# +bytearray and str speed

    

index d4a2791..5274f60 100644
@@ -74,6 +74,9 @@ More:
1. ./lru-cache.md
1. ./functools-cache.md
1. ./tau.md
+1. ./str-append.md
+1. ./str-concat.md
+1. ./bytearray.md

Out of order:

@@ -85,10 +88,8 @@ Out of order:
Json indent
Turtle
-Bytearray
Subprocess and env vars
Subprocess pipe
-Fnmatch?
Unicode module
String.Template
String module consts
diff --git a/pythonetc/bytearray.md b/pythonetc/bytearray.md
new file mode 100644
index 0000000..0cef313
--- /dev/null
+++ b/pythonetc/bytearray.md
@@ -0,0 +1,20 @@
+Types str and bytes are immutable. As we learned in previous posts, + is optimized for str but sometimes you need a fairly mutable type. For such cases, there is bytearray type. It is a "hybrid" of bytes and list:
+
+python
+b = bytearray(b'hello, ')
+b.extend(b'@pythonetc')
+b
+# bytearray(b'hello, @pythonetc')
+
+b.upper()
+# bytearray(b'HELLO, @PYTHONETC')
+
+
+The type bytearray has all methods of both bytes and list except method sort:
+
+python
+set(dir(bytearray)) ^ (set(dir(bytes)) | set(dir(list)))
+# {'__alloc__', '__class_getitem__', '__getnewargs__', '__reversed__', 'sort'}
+
+
+If you're looking for reasons why there is no bytearray.sort, there is the only answer we found: [stackoverflow.com/a/22783330/8704691](https://stackoverflow.com/a/22783330/8704691).
diff --git a/pythonetc/str-append.md b/pythonetc/str-append.md
new file mode 100644
index 0000000..a1d4ed0
--- /dev/null
+++ b/pythonetc/str-append.md
@@ -0,0 +1,46 @@
+What is the fastest way to build a string from many substrings in a loop? In other words, how to concatenate fast when we don't know in advance how much strings we have? There are many discussions about it, and the common advice is that strings are immutable, so it's better to use a list and then str.join it. Let's not trust anyone and just check it.
+
+The straightforward solution:
+
+python
+%%timeit
+s = ''
+for _ in range(10*8):
+  s += 'a'
+# 4.04 µs ± 256 ns per loop
+
+
+Using lists:
+
+python
+%%timeit
+a = []
+for _ in range(10*8):
+  a.append('a')
+''.join(a)
+# 4.06 µs ± 144 ns per loop
+
+
+So, it's about the same. But we can go deeper. What about generator expressions?
+
+python
+%%timeit
+''.join('a' for _ in range(10*8))
+# 3.56 µs ± 95.9 ns per loop
+
+
+A bit faster. What if we use list comprehensions instead?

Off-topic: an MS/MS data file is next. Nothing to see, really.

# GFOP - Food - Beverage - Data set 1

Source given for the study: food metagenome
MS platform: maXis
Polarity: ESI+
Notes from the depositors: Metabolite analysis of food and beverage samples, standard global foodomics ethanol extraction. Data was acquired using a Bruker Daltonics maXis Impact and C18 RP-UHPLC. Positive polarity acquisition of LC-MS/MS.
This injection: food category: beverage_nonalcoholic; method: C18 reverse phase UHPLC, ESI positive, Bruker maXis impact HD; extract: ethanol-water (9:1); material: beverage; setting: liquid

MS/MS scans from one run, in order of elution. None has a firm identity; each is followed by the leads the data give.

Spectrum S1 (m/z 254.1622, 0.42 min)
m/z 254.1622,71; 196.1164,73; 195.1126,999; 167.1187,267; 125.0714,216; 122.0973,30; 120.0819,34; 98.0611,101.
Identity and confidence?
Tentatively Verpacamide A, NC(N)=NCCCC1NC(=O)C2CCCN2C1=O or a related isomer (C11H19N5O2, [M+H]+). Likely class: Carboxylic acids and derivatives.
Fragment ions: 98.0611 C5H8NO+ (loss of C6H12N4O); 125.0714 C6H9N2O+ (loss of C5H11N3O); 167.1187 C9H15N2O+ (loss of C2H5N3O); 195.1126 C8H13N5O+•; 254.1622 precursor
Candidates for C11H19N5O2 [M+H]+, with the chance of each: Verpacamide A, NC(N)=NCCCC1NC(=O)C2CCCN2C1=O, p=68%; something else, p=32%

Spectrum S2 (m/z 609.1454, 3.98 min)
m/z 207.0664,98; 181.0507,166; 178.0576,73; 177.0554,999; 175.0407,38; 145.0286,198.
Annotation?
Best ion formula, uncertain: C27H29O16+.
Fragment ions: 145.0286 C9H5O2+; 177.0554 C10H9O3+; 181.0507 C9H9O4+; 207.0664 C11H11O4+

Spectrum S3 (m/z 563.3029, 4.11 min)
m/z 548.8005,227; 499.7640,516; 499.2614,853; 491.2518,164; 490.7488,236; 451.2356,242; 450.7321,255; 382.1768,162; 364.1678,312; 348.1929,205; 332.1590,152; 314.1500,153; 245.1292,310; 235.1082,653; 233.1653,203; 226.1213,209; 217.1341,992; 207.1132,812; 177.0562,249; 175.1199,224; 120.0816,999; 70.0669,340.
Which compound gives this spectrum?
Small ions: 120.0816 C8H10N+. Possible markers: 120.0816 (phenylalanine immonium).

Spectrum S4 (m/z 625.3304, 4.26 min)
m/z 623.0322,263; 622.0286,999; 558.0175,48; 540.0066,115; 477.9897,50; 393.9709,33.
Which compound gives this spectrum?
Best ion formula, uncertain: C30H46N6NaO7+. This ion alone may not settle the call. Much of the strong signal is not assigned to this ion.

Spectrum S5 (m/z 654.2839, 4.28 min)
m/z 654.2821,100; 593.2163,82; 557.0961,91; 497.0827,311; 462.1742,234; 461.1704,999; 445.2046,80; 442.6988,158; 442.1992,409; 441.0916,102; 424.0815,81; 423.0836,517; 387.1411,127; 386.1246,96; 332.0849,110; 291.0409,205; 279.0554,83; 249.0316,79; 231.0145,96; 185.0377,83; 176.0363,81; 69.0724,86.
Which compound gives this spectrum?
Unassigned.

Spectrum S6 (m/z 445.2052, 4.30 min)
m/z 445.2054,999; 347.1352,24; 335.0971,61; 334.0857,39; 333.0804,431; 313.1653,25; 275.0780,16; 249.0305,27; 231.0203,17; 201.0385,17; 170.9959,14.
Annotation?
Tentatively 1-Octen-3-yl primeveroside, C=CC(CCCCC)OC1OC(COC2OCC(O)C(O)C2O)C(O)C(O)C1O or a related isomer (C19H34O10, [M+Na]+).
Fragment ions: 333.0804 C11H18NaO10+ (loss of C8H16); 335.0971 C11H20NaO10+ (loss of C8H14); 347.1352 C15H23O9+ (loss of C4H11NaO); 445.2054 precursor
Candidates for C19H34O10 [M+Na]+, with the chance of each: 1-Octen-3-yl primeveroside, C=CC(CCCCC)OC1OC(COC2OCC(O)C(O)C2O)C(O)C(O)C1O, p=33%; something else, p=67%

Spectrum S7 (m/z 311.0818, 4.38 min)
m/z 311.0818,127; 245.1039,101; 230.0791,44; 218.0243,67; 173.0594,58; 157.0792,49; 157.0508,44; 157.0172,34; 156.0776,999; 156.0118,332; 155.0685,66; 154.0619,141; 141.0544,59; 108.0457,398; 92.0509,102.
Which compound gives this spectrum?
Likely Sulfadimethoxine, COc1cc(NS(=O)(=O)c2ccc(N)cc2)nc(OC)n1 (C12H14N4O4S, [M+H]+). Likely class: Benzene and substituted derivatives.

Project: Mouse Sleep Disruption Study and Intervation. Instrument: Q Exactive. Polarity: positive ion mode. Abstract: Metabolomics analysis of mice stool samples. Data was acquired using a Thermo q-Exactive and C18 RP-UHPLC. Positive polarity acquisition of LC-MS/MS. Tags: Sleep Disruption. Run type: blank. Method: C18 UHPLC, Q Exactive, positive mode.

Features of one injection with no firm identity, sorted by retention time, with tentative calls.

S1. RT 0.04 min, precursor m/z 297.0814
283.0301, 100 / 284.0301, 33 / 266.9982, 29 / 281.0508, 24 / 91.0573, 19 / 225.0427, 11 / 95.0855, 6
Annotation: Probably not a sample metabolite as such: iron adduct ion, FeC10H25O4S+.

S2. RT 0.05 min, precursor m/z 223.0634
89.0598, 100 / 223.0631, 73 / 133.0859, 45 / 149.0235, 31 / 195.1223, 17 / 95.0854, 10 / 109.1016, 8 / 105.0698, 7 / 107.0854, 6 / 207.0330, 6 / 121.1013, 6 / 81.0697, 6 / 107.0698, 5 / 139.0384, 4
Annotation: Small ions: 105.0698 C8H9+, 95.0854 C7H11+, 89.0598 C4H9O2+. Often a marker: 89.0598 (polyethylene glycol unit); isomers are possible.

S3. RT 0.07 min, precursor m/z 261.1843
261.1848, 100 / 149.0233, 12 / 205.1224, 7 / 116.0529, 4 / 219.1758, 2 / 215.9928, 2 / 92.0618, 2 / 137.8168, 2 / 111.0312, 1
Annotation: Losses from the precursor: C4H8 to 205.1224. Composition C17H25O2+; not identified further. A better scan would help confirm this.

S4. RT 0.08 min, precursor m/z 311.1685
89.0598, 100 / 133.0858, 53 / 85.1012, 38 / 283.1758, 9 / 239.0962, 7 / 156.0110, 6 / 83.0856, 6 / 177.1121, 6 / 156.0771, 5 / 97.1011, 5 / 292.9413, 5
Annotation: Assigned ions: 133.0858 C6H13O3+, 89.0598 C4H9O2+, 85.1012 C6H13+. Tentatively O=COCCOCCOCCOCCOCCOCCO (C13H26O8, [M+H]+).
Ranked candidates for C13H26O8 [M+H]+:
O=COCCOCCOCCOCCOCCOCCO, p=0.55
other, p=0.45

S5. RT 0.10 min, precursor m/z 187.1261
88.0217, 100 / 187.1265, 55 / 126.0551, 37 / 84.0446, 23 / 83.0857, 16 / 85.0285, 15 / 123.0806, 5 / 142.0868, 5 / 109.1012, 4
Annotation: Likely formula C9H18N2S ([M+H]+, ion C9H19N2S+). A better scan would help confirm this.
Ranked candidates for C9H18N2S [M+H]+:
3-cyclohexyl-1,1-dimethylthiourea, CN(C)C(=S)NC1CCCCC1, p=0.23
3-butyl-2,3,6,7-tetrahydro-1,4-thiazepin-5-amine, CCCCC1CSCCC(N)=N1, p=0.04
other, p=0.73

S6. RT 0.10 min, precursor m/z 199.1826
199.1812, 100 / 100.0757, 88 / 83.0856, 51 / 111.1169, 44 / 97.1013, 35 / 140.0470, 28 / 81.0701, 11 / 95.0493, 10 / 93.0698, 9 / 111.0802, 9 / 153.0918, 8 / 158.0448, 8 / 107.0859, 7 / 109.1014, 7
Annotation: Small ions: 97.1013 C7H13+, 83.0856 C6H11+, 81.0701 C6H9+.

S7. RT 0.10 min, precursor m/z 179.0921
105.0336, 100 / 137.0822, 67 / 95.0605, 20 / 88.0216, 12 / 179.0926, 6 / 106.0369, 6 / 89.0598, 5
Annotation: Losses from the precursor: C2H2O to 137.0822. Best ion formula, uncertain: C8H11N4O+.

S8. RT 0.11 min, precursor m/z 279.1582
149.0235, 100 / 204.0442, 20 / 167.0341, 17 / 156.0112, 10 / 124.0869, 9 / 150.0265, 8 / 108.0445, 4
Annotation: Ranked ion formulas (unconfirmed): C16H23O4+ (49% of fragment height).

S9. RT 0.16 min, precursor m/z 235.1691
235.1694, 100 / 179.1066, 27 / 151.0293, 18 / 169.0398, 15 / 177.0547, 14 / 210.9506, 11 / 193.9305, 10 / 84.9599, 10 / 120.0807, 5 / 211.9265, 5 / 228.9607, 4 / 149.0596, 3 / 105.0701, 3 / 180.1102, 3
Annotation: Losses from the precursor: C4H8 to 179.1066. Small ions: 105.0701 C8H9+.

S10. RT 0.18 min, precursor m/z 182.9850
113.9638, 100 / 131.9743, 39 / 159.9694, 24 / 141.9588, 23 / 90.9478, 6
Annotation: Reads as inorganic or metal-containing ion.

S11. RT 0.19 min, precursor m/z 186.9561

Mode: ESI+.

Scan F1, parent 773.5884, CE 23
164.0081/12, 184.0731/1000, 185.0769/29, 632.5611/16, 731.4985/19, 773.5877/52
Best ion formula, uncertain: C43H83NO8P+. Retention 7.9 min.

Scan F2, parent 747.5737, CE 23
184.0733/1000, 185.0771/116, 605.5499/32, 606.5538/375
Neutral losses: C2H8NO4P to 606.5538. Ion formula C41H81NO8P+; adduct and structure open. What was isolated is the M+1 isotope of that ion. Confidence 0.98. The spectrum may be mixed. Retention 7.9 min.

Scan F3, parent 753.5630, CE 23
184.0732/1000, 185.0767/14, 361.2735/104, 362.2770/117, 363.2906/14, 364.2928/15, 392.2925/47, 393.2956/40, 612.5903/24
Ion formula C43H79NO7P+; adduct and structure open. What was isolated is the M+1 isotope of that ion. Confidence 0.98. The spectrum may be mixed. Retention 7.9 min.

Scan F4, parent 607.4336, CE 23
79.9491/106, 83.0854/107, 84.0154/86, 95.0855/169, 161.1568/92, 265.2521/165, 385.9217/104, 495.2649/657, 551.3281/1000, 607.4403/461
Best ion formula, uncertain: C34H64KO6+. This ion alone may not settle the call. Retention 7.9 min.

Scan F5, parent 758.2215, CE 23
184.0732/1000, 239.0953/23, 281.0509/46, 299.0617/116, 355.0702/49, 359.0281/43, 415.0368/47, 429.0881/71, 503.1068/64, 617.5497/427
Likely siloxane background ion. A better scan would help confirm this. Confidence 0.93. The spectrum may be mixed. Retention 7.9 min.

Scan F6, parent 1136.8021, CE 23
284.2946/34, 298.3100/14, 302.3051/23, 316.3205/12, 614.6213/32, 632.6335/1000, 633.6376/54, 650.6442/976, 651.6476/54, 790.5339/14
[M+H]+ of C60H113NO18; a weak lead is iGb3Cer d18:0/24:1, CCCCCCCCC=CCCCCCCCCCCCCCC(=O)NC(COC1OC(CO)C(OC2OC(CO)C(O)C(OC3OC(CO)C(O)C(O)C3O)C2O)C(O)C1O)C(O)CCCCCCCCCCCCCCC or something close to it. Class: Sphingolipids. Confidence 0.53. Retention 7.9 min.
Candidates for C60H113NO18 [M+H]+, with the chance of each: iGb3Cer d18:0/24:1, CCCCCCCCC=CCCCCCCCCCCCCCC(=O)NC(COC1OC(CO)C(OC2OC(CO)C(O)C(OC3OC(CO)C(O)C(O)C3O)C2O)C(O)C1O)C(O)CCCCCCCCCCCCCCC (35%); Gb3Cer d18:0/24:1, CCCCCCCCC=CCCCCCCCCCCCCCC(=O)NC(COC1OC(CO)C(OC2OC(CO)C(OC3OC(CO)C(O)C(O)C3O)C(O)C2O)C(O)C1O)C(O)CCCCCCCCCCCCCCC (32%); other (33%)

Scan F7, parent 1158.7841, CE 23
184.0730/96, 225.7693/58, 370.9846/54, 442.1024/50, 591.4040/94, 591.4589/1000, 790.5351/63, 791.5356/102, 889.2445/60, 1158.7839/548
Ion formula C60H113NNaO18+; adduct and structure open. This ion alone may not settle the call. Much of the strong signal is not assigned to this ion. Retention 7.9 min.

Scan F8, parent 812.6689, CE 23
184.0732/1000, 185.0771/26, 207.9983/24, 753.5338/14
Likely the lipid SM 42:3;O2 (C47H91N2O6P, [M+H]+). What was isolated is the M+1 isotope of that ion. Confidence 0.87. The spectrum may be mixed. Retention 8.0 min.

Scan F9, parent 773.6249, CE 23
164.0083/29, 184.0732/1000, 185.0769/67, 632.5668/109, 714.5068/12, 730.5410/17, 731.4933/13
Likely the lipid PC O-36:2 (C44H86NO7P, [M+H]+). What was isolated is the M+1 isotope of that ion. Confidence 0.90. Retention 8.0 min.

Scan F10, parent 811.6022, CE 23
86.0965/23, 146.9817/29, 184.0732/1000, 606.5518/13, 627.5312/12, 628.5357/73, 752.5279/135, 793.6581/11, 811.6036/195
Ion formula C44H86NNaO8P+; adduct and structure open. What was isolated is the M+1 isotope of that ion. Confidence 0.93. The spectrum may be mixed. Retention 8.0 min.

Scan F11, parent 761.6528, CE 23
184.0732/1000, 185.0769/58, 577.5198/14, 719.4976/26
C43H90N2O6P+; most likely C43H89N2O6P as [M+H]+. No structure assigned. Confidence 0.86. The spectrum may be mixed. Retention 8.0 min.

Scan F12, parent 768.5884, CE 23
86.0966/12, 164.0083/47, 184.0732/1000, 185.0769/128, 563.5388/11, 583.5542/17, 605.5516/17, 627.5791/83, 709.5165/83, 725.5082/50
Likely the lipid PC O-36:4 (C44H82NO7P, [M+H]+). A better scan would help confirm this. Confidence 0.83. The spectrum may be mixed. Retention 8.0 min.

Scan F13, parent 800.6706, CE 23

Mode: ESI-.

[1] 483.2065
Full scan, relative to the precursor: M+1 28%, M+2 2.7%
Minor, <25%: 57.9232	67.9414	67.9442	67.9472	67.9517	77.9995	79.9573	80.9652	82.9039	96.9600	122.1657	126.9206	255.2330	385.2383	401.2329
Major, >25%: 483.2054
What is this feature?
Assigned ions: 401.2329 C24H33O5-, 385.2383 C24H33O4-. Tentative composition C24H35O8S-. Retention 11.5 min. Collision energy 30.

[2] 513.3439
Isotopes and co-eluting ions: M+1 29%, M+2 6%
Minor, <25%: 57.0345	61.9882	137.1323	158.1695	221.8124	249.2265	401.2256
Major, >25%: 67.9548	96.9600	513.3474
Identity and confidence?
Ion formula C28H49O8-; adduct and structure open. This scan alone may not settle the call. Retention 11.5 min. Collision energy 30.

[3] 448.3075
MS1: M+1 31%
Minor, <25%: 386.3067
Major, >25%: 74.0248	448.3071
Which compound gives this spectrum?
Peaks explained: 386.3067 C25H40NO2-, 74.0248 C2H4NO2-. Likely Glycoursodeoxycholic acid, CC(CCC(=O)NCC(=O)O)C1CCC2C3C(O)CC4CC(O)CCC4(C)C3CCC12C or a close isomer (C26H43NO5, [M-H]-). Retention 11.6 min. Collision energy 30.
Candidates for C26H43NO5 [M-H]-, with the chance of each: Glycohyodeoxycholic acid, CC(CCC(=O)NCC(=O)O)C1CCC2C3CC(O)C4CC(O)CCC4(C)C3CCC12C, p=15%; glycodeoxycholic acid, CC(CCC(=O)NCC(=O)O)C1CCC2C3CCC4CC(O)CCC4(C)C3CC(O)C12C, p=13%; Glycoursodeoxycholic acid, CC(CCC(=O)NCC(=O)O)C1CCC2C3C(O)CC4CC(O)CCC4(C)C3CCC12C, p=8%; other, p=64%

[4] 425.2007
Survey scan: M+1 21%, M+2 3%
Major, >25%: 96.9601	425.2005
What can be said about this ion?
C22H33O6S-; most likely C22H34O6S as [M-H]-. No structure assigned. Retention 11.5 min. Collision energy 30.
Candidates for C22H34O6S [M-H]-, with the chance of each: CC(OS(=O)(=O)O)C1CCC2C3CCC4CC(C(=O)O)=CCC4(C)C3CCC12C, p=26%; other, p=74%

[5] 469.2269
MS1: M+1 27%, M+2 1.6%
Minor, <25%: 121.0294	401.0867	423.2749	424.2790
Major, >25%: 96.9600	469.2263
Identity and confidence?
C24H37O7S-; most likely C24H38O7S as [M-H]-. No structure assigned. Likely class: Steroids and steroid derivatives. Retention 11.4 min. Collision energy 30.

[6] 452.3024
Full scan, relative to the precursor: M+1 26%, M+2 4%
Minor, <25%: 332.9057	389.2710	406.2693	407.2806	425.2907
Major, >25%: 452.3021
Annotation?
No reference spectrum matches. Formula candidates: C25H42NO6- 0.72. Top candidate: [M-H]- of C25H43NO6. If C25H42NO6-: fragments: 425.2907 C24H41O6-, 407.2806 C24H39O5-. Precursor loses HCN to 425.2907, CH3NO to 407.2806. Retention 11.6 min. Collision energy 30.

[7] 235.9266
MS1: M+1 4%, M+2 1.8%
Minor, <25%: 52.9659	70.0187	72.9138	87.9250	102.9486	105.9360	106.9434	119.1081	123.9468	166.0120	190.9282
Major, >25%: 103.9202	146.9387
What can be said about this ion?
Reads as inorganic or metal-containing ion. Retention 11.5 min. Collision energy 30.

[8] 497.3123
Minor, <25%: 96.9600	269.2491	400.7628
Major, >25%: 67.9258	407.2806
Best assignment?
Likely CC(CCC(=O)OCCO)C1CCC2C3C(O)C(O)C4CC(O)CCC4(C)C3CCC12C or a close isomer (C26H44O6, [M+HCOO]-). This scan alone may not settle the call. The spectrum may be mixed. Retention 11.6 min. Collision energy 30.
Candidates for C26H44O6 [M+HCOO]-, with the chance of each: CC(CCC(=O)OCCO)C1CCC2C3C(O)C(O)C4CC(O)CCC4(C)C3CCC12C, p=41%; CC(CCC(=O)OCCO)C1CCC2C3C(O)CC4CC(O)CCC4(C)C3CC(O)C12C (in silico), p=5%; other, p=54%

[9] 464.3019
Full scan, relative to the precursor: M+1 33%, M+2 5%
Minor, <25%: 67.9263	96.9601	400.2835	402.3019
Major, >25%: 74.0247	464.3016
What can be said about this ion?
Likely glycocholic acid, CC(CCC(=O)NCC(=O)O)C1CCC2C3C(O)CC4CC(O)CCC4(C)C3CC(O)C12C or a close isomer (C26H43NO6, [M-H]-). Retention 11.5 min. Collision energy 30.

+
+python
+%%timeit
+''.join(['a' for _ in range(10*8)])
+# 2.52 µs ± 42.1 ns per loop
+
+
+Wow, this is 1.6x faster than what we had before. Can you make it faster?
+
+And there should be disclamer:
+
+1. Avoid [premature optimization](http://wiki.c2.com/?PrematureOptimization), value readability over performance when using a bit slower operation is tolerable.
+
+2. If you think that something is slow, prove it first. It can be different in your case.
diff --git a/pythonetc/str-concat.md b/pythonetc/str-concat.md
new file mode 100644
index 0000000..b3424bb
--- /dev/null
+++ b/pythonetc/str-concat.md
@@ -0,0 +1,67 @@
+Let's learn a bit more about strings performance. What if instead of unknown amount of strings we have only a few known variables?
+
+python
+s1 = 'hello, '
+s2 = '@pythonetc'
+
+%timeit s1+s2
+# 56.7 ns ± 6.17 ns per loop
+
+%timeit ''.join([s1, s2])
+# 110 ns ± 6.09 ns per loop
+
+%timeit '{}{}'.format(s1, s2)
+# 63.3 ns ± 6.69 ns per loop
+
+%timeit f'{s1}{s2}'
+# 57 ns ± 5.43 ns per loop
+
+
+No surprises here, + and f-strings are equaly good, str.format is quite close. But what if we have numbers instead?
+
+python
+n1 = 123
+n2 = 456
+%timeit str(n1)+str(n2)
+# 374 ns ± 7.09 ns per loop
+
+%timeit '{}{}'.format(n1, n2)
+# 249 ns ± 4.73 ns per loop
+
+%timeit f'{n1}{n2}'
+# 208 ns ± 3.49 ns per loop
+
+
+In this case, formatting is faster because it doesn't create intermediate strings. However, there is something else about f-strings. Let's measure how long it takes just to convert an int into a str:
+
+python
+%timeit str(n1)
+# 138 ns ± 4.86 ns per loop
+
+%timeit '{}'.format(n1)
+# 148 ns ± 3.49 ns per loop
+
+%timeit format(n1, '')
+# 91.8 ns ± 6.12 ns per loop
+
+%timeit f'{n1}'
+# 63.8 ns ± 6.13 ns per loop
+
+
+Wow, f-strings are twice faster than just str! This is because f-strings are part of the grammar but str is just a function that requires function-lookup machinery:
+
+python
+import dis
+dis.dis("f'{n1}'")
+  1           0 LOAD_NAME                0 (n1)
+              2 FORMAT_VALUE             0
+              4 RETURN_VALUE
+
+dis.dis("str(n1)")
+  1           0 LOAD_NAME                0 (str)
+